And why would you consider it a grass-roots initiative?

In 1989 a 14 year-old boy was found dead on a bench due to an overdose. After this dramatic episode, a group of volunteers started a joint intervention to recover the students that moved away from school, living in the neighborhoods of Torino. In the last 20 years, the focus of the project has changed from children using drugs to children with a migrants background: generally speaking, the project is devoted to socially and economically disadvantaged children.

What challenges needed to be solved in this project?

The objectives of the project are:

  • putting girls and boys who have moved away from the educational circuit back into school and social paths
  • creating a new model of preventive intervention, from primary school up to secondary school, starting from the construction/valorization of a vertical and transverse curriculum, based on the competencies framework, among which citizenship skills;
  • to favor the educational success of all students through the elaboration of a curriculum for "essential nucleya" and the adoption of strategies for inclusive education;
  • to strengthen the synergy with the resources external to the school by supporting the integration between the work of teachers, educators, and volunteer educators and all the subjects of the territory
  • consolidating the "educating community" that promotes and protects diversity;
  • adopting a cooperative and teamwork approach;
  • investigating and learning about the world of adolescents: evolution, transformation, change.

Is this initiative based on any particular theoretical framework? Which one?

(Appendix) Is your intervention standing on its own or is it a part of a bigger and more holistic approach?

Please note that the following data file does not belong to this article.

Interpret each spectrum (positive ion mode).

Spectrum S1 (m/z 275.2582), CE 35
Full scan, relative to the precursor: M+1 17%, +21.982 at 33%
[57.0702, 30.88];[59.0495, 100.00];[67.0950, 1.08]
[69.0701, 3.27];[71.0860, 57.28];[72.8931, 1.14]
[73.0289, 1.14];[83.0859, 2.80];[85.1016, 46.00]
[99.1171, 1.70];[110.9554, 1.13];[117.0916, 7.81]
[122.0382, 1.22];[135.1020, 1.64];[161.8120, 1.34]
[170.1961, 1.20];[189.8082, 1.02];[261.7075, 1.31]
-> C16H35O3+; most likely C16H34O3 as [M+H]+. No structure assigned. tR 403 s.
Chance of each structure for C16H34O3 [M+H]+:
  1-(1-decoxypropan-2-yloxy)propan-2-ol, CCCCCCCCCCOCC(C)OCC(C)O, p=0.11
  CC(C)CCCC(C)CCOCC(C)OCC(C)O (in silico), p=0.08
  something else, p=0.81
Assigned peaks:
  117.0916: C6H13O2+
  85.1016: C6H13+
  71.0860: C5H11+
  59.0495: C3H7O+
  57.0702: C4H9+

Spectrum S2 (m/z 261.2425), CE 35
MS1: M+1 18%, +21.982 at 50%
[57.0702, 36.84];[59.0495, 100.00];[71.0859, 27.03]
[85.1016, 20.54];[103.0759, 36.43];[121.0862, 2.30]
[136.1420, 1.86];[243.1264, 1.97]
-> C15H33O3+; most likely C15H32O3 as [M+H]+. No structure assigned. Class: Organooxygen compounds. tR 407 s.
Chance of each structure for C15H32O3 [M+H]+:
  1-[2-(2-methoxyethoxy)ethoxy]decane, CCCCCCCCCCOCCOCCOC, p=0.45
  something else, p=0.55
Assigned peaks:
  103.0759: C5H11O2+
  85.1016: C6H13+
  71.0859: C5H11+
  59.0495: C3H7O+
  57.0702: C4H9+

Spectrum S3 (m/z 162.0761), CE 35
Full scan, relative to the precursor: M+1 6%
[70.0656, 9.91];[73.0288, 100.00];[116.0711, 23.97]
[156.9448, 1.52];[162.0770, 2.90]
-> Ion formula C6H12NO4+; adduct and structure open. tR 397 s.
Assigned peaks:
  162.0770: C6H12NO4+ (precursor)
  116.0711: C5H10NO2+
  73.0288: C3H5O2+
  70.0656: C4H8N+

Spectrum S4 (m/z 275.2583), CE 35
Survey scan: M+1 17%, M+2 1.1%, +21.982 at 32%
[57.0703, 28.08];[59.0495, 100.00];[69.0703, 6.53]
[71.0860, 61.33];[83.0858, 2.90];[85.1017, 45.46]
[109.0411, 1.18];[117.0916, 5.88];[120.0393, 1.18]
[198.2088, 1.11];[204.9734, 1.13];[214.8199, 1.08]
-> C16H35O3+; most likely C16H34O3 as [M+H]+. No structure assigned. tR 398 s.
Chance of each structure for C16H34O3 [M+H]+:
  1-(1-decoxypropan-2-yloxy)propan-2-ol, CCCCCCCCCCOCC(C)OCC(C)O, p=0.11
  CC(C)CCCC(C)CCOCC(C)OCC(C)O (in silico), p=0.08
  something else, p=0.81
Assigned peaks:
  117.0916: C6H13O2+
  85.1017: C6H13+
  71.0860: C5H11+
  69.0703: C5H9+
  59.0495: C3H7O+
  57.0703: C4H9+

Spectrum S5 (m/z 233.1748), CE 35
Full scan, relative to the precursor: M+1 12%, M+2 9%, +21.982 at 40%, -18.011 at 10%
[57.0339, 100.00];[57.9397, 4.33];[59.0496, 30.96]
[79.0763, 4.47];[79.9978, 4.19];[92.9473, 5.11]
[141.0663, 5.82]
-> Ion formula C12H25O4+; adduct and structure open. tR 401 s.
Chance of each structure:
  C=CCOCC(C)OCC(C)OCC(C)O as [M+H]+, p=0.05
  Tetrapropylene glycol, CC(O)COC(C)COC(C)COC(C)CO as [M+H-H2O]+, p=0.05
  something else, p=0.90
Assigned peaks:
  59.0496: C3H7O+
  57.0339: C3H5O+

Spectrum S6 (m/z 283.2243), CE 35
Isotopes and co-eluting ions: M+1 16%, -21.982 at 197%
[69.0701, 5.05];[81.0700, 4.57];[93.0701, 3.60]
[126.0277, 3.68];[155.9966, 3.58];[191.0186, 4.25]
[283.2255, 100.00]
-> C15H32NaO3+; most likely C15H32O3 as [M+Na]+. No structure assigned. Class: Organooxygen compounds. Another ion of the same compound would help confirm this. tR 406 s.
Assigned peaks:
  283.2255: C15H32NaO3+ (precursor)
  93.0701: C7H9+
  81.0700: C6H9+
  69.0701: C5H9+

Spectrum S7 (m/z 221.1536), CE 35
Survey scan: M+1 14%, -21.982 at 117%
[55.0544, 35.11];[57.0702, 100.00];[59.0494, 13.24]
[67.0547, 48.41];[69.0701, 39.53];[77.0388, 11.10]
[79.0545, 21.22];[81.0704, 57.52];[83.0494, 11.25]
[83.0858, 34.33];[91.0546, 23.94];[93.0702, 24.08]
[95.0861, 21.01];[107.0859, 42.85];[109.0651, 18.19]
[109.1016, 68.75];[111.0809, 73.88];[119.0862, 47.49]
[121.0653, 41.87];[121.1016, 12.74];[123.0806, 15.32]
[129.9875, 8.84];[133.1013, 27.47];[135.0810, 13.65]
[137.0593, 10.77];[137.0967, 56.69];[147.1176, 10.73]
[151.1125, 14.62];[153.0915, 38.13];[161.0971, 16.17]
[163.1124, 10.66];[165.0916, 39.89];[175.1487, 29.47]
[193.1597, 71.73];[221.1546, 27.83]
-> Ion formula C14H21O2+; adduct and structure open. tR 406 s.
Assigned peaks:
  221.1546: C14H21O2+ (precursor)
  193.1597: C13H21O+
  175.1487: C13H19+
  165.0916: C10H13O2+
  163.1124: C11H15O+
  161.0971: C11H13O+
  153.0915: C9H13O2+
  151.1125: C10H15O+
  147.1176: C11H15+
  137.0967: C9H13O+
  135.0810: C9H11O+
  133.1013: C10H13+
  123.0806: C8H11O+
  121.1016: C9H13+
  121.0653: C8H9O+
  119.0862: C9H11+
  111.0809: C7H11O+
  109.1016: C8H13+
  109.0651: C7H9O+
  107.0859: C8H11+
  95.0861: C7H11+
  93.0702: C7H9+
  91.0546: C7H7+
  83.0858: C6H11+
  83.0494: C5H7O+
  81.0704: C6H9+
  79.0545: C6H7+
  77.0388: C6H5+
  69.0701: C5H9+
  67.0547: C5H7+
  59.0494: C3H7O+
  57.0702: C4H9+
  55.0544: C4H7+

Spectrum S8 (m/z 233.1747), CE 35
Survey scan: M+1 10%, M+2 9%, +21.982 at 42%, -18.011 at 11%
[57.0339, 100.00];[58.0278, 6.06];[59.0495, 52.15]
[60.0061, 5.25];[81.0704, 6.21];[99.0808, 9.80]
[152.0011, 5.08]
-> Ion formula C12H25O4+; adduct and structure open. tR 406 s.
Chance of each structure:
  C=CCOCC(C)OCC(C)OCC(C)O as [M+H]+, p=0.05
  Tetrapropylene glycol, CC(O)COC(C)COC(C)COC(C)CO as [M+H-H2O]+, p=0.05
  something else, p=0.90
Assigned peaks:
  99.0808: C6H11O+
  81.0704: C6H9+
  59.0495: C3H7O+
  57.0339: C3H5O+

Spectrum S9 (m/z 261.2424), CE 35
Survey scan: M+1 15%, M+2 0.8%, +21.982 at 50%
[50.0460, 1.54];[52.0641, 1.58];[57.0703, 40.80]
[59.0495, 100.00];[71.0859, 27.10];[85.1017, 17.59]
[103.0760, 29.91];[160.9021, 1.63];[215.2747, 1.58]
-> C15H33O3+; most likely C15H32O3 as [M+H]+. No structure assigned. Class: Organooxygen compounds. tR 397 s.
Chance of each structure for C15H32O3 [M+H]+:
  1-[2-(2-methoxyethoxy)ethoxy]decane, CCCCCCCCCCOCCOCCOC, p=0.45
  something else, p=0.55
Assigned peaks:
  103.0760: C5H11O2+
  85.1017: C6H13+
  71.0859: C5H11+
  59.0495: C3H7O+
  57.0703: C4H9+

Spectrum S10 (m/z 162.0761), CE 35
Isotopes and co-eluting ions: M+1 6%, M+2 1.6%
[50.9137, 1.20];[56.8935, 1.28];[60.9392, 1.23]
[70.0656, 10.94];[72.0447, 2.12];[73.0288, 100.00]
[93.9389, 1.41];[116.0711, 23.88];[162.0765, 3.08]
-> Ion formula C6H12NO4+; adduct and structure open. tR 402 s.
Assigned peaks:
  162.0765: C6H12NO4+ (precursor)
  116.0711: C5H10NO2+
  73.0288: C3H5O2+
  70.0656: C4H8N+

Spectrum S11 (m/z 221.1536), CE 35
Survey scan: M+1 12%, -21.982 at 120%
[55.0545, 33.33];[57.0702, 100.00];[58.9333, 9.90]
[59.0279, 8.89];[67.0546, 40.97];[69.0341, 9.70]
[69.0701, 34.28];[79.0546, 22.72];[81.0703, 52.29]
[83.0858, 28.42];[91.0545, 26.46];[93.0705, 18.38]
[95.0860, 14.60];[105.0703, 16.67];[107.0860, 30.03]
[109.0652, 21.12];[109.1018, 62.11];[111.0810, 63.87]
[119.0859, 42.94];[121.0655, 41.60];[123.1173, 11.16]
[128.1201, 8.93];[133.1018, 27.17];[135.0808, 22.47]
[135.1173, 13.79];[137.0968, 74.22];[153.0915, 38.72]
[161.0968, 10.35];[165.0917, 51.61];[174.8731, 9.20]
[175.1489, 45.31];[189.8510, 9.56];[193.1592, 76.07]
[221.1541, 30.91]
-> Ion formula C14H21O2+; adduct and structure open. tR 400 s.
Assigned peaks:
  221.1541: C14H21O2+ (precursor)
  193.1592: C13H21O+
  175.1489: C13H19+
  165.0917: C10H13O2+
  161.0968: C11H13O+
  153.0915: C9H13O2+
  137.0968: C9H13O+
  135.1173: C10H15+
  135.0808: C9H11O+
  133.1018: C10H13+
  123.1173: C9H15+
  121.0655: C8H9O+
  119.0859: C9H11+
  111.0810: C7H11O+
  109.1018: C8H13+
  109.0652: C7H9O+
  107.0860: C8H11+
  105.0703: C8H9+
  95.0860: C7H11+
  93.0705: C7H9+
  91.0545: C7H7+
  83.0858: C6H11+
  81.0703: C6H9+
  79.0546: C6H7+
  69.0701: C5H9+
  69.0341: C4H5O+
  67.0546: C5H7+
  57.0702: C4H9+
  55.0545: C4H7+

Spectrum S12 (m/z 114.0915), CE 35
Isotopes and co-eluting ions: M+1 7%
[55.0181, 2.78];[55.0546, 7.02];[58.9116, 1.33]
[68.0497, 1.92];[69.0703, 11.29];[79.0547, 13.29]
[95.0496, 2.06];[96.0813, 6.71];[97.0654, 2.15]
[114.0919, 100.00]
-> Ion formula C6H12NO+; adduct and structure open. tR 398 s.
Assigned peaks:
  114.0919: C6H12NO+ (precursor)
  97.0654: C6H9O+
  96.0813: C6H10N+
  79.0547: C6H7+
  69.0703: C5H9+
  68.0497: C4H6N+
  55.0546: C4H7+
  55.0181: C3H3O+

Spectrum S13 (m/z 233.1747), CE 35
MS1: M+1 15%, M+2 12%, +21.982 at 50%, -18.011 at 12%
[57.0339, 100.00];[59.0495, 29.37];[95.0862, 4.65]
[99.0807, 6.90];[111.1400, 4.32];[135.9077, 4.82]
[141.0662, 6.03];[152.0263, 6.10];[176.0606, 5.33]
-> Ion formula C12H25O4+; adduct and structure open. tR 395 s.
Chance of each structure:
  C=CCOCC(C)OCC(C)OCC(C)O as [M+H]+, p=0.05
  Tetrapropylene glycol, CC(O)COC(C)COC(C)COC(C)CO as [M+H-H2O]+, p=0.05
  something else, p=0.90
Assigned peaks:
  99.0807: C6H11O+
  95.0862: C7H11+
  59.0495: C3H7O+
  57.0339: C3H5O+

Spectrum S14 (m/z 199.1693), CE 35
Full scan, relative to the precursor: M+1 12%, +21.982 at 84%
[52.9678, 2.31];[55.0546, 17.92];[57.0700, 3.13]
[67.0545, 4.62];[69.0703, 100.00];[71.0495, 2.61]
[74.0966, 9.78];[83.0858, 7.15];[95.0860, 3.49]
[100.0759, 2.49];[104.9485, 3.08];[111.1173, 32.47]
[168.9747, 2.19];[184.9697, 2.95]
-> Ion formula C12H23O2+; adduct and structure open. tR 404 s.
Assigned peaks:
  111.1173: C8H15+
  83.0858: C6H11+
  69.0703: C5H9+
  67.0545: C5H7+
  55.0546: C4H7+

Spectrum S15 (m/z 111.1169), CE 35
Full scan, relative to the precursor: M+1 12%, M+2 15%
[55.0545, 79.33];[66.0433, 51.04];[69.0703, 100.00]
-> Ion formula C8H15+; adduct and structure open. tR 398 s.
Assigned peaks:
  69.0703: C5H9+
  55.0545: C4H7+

The Try it Again, Sam project is a stand-alone project, but due to the many stakeholders involved it has a holistic approach.

Please describe the group(s) intended as beneficiaries of this initiative

Why has this group (have these groups) been chosen?

The target group of children between 9 - 16 years old has been chosen because there are little supportive programs of this kind in the area of Torino.

Could you please tell us something about the relative size of the (of each) target group, within the school/university population, region and/or country?

Regarding the socio-economic frailty in 2016-17, the school of the Piedmont region that participated in the monitoring of inclusive action, indicated a grand total of 18.129 students, equal to 29% of the regional population.

Which social characteristics are taken into account and what is the geographical area covered?

The project is mainly addressed to:

  1. children between 14 -16 with a basic knowledge of the Italian language, multi-repeating
  2. boys/girls who have obtained the compulsory certificate but who need further assistance to continue their study;

On which level is the project implemented?

Please describe the political and socio-economic factors that you believe have been important enablers for your initiative

Did the initiative have political support?

Yes, there is public support from the municipality of Turin and also interest from the Ministry of Education, which sees the project as Good Practice and therefore give four teachers the opportunity to work on this project.

How did it fit with local, regional or national policies?

The project fits in with the national policies related to supporting students with disabilities and fostering inclusion and also at regional level regarding the students with socio-economic frailty and to counterpart school drop-outs.

Who are the stakeholders supporting the initiative?

  • City of Turin Ministry
  • School Principals
  • NGO's
  • Researchers
  • Teachers & Educators
  • Regional Ministry of Education

Are there particular demographic changes present that are influencing the project?

Migration flow that impacts on schools and Adult Education Centers, Economic crisis, Family breakdown

What is the institutional strategy and culture of the (educational) organization?

The project is based on an inter-professional collaboration were educators and teachers work together in designing the intervention while also in assisting students. Usually, the educators stay with all the class 4 hours per week, while, in adult education, they are always present during the lessons, focusing on citizenship.